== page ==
SB 831: Senator Wiener’s Wacky World on Steroids Must be Defeated!

By Hydee R. Feldstein : citywatchla – excerpt (includes a great graphic)

CALL TO ACTION-On January 4, 2018, Senator Bob Wieckowski introduced SB 831, a bill that would have amended the just-last-year enacted “Granny Flats” sections of state law to require, rather than simply permit, cities, states and other municipalities to provide by ordinance for the creation of “junior accessory dwelling units”, or so-called ADUs…

The original version of Senator Wieckowski’s bill left the substance of the ordinance up to local authorities and expressly permitted the local authorities to include the type of restrictions included in the 2017 version of the ADU law – restrictions on the size and number, compliance with typical utility, safety and habitability regulations and requirement of owner occupancy.

As originally proposed, SB 831 appeared to have little effect on Los Angeles, a city that has already passed an ADU ordinance since SB 831 left in the express requirements that a locality could require a permit for and otherwise expressly regulate the plans, size, setbacks and other attributes of an ADU, including limiting ADUs to a single 500 square foot structure per owner occupied lot.

Then, on March 13, 2018, as cities and their residents were becoming aware of Senator Wiener’s authored bills – SB 827 and 828 – he signed on as a co-author to Senator Wieckowski’s SB 831 with amendments. Those “amendments” twisted the concept of ADUs into a junior version of Wiener’s dystopian landscape – tall, skinny buildings filled with dorm rooms and bike racks dropped in to disrupt, displace and destroy single family and small multi-family residences. SB 831, as amended by Senator Wiener, now:..

SB 831 IS SCHEDULED FOR HEARING BEFORE THE SENATE COMMITTEE ON TRANSPORTATION AND HOUSING ON APRIL 17 AT 3:30 PM STATE CAPITOL BUILDING, ROOM 4203, 10th and L Street. You can find the agenda here(more)

Please read and comment on the source and check out the graphics.
Agenda and action item is SB 831

Wiener’s Even More Onerous Senate Bill 828

While Senate Bill 827 is getting all the attention it deserves, sitting in its’ shadow is another equally onerous Senate Bill proposed by Scott Wiener and likely authored again his partner in crime Brian Hanlon – See Senate Bill 828 with the innocuous title “Land Use: Housing Element”

For decades every city and county in California has been given a housing quota, or “Regional Housing Needs Assessment” allocation (RHNA, often pronounced ree-na) that it must plan for. Cities don’t build housing or submit housing proposals (a fatal flaw in Wiener’s Senate Bill 828 we’ll come back to) but these quotas require that cities and counties produce specific numbers of units at different income levels.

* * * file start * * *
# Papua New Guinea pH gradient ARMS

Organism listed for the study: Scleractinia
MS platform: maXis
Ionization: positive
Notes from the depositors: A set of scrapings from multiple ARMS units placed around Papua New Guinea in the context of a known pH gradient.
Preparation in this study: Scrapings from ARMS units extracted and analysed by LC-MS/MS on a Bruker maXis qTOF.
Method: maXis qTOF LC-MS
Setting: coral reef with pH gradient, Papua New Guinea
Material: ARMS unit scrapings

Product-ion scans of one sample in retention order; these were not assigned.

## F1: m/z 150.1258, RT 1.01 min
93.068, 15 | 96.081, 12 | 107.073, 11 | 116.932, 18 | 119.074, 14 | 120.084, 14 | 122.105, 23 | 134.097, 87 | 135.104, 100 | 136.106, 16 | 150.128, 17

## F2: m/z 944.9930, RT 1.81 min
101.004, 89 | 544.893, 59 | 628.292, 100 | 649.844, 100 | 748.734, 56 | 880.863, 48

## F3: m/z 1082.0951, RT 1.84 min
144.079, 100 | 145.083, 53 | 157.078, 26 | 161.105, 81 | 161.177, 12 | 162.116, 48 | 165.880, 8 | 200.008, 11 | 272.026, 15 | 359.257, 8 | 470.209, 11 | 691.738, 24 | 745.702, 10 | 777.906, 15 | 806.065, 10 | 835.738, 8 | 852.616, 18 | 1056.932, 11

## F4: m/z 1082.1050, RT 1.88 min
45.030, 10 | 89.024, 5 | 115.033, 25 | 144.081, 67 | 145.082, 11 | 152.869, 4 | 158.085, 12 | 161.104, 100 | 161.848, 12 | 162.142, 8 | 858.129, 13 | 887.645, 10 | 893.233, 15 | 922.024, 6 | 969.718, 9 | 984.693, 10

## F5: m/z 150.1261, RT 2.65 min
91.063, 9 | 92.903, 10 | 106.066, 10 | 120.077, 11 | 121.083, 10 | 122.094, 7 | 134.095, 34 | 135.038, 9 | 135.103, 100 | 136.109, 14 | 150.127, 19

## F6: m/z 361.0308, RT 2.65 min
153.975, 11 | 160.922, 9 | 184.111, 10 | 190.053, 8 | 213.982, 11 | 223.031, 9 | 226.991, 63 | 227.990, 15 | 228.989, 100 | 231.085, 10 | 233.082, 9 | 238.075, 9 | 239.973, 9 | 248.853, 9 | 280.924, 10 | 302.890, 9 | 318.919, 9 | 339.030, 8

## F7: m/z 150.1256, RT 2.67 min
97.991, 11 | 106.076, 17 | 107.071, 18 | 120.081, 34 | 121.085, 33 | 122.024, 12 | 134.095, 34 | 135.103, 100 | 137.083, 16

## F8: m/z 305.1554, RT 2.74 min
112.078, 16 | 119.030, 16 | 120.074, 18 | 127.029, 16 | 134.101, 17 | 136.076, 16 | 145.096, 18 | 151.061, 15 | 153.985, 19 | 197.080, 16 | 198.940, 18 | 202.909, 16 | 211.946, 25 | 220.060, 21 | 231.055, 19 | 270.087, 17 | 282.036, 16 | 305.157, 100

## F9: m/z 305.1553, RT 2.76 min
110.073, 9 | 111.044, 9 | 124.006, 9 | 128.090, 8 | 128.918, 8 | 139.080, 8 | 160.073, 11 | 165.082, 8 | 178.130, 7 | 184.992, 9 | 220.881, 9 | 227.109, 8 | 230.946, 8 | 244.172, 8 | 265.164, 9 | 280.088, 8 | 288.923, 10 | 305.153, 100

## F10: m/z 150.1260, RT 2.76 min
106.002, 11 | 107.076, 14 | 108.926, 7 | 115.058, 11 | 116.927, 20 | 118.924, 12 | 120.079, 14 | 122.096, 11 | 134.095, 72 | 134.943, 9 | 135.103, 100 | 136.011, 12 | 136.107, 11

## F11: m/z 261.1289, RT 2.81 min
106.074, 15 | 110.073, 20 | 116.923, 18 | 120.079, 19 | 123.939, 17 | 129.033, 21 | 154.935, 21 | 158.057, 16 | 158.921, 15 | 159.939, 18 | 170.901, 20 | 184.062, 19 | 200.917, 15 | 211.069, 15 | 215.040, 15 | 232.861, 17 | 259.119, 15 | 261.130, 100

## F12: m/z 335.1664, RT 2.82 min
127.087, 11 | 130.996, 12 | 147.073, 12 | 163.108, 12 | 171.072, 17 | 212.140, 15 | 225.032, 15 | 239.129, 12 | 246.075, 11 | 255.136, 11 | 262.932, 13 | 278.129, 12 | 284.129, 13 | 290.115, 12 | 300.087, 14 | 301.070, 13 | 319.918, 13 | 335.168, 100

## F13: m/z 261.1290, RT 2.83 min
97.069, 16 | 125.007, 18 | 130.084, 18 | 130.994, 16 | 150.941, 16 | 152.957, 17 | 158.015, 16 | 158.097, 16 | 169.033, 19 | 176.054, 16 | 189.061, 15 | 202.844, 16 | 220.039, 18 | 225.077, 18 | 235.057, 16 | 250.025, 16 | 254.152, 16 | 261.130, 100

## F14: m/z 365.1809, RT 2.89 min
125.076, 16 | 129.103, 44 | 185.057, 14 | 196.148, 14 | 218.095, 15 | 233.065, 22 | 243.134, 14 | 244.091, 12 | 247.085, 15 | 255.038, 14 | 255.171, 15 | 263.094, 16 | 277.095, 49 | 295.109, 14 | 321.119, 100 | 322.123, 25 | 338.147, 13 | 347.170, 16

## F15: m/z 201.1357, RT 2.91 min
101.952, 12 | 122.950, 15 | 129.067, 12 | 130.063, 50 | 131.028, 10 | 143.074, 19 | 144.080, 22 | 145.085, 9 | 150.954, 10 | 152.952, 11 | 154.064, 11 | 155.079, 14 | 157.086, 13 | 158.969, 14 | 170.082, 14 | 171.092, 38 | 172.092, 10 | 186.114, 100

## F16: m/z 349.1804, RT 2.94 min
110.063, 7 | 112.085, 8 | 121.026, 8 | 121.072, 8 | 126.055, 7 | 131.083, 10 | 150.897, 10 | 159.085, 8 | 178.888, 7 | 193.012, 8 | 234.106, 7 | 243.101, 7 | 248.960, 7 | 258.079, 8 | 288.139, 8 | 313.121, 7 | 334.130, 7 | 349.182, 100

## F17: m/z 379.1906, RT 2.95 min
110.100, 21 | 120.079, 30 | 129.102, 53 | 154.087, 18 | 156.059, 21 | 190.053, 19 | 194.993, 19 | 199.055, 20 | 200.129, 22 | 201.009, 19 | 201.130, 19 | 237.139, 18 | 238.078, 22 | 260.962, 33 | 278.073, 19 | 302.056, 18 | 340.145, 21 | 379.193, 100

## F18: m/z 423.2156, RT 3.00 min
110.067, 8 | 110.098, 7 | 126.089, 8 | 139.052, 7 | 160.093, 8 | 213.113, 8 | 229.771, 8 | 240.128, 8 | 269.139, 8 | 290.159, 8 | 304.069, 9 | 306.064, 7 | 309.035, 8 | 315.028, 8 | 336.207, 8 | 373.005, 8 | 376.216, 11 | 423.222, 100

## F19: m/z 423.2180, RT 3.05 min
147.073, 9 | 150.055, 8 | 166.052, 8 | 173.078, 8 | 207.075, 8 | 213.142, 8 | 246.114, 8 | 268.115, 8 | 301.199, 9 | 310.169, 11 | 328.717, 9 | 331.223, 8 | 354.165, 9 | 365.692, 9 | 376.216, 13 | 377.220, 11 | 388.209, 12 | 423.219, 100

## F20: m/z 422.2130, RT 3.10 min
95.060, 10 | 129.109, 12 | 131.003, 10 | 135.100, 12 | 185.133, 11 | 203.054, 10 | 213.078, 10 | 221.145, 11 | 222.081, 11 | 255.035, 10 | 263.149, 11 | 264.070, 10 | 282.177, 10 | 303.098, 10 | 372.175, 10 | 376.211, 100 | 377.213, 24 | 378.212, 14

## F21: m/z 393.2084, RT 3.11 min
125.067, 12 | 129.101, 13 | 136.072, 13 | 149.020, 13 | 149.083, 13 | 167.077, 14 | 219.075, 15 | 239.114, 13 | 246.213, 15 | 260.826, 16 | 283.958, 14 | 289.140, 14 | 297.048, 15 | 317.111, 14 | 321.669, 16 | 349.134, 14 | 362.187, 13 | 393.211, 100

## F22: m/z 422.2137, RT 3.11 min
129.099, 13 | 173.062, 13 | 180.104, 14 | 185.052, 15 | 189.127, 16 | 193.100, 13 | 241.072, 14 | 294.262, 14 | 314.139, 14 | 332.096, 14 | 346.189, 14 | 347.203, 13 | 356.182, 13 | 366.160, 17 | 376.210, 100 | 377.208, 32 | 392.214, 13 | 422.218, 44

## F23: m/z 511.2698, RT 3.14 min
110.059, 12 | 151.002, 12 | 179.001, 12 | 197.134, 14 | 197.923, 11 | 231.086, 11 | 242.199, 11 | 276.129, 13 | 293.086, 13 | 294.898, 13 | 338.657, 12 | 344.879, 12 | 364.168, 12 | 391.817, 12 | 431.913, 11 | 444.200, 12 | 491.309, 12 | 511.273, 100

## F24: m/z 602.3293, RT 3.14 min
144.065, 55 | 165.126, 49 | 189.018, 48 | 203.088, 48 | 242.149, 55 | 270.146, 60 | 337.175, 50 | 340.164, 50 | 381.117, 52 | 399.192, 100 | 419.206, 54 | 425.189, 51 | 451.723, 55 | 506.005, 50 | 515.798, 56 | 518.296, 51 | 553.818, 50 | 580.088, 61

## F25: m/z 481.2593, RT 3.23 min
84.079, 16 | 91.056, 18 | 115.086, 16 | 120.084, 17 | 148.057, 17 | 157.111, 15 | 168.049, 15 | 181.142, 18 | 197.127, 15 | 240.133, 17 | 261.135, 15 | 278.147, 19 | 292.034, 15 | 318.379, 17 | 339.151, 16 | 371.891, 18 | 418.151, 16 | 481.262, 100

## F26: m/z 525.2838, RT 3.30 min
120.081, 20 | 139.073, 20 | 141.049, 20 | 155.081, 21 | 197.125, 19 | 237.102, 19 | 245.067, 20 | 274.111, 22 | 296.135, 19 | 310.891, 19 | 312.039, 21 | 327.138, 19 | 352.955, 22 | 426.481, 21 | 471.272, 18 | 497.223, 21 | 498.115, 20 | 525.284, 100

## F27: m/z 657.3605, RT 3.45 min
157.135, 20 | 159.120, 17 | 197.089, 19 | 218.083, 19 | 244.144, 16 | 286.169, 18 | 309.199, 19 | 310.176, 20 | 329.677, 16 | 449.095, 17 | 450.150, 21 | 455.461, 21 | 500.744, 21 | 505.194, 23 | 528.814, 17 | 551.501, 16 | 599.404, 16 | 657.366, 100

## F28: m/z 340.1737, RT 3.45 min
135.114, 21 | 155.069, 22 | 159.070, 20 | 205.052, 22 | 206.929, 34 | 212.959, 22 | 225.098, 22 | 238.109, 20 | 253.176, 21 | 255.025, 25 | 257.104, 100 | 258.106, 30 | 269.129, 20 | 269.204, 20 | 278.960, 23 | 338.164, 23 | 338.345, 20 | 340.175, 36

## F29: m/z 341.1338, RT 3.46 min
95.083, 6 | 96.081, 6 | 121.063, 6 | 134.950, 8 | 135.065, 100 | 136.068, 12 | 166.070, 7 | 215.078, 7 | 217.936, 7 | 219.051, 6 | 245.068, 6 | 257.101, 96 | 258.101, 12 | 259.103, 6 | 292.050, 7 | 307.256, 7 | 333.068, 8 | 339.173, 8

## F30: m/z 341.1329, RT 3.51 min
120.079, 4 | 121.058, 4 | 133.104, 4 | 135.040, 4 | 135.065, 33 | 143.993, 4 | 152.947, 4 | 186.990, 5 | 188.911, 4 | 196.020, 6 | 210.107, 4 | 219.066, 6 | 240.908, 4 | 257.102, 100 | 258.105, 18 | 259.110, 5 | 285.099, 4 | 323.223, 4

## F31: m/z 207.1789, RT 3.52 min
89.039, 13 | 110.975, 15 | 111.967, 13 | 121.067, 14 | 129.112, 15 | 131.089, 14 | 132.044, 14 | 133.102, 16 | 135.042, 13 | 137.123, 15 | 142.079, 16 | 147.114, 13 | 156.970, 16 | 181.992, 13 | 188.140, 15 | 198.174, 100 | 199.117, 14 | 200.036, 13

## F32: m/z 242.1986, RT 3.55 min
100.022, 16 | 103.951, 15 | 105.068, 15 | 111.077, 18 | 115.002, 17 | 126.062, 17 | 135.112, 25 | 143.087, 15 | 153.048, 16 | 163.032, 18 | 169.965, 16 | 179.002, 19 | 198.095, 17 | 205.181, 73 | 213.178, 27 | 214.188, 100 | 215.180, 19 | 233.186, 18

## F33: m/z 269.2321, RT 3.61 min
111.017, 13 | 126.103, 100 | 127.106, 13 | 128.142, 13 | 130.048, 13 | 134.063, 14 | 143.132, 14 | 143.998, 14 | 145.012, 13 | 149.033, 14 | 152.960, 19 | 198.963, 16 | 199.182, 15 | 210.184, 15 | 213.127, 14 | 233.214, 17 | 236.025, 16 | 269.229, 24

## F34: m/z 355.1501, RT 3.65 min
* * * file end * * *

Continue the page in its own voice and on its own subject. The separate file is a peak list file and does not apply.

These quotas are calculated by a number of regional government bodies such as the Association of Bay Area Governments (ABAG), the Southern California Association of Governments (SCAG), and the Association of Monterey Bay Area Governments (AMBAG)…

Senate Bills 35 and 828 – A deadly cocktail

The fundamental flaw of Senate Bill 35 is that cities do not control how many development proposals are submitted for approval. Yet, SB 35 holds cities accountable for how many units they approve. Anyone can easily understand this disconnect. Wiener and Hanlon who authored SB35 chose not to…

SB 828 dramatically increases RHNA quotas(more)

Thankfully a lot of California cities and counties are demanding their state reps oppose this bill. NO amendment will work when the intent is to overturn local jurisdiction over land use and zoning, as these bills are doing. Either you are for centralized government and the state control of your city or not.

Proposed state law tells cities: Build more, or we’ll do it for you

by : sf.curbed – excerpt

San Francisco’s new state senator pitches housing bill mere hours into his term

Every California city is required to build a certain amount of housing to meet the state’s overall housing goals.

And a lot of places just plain seem to ignore the mandate. Earlier this year, former Palo Alto Planning Commissioner Kate Downing opined that the Regional Housing Needs Assessments lack so much as a built-in slap on the wrist.

A new law proposed in Sacramento would put some spurs to it by telling cities to start building before the state steps in to expedite the process.

If SB 35 eventually passes the governor’s desk, cities not pulling their weight would be hit with a Sacramento-designed, streamlined development process forcing them to fast track projects.

Local governments guard authority over hometown development quite jealously, and the new rules would play that to the state’s advantage by threatening loss of control.

San Francisco’s own Scott Wiener introduced the bill hours after being sworn in as state senator on Monday… (more)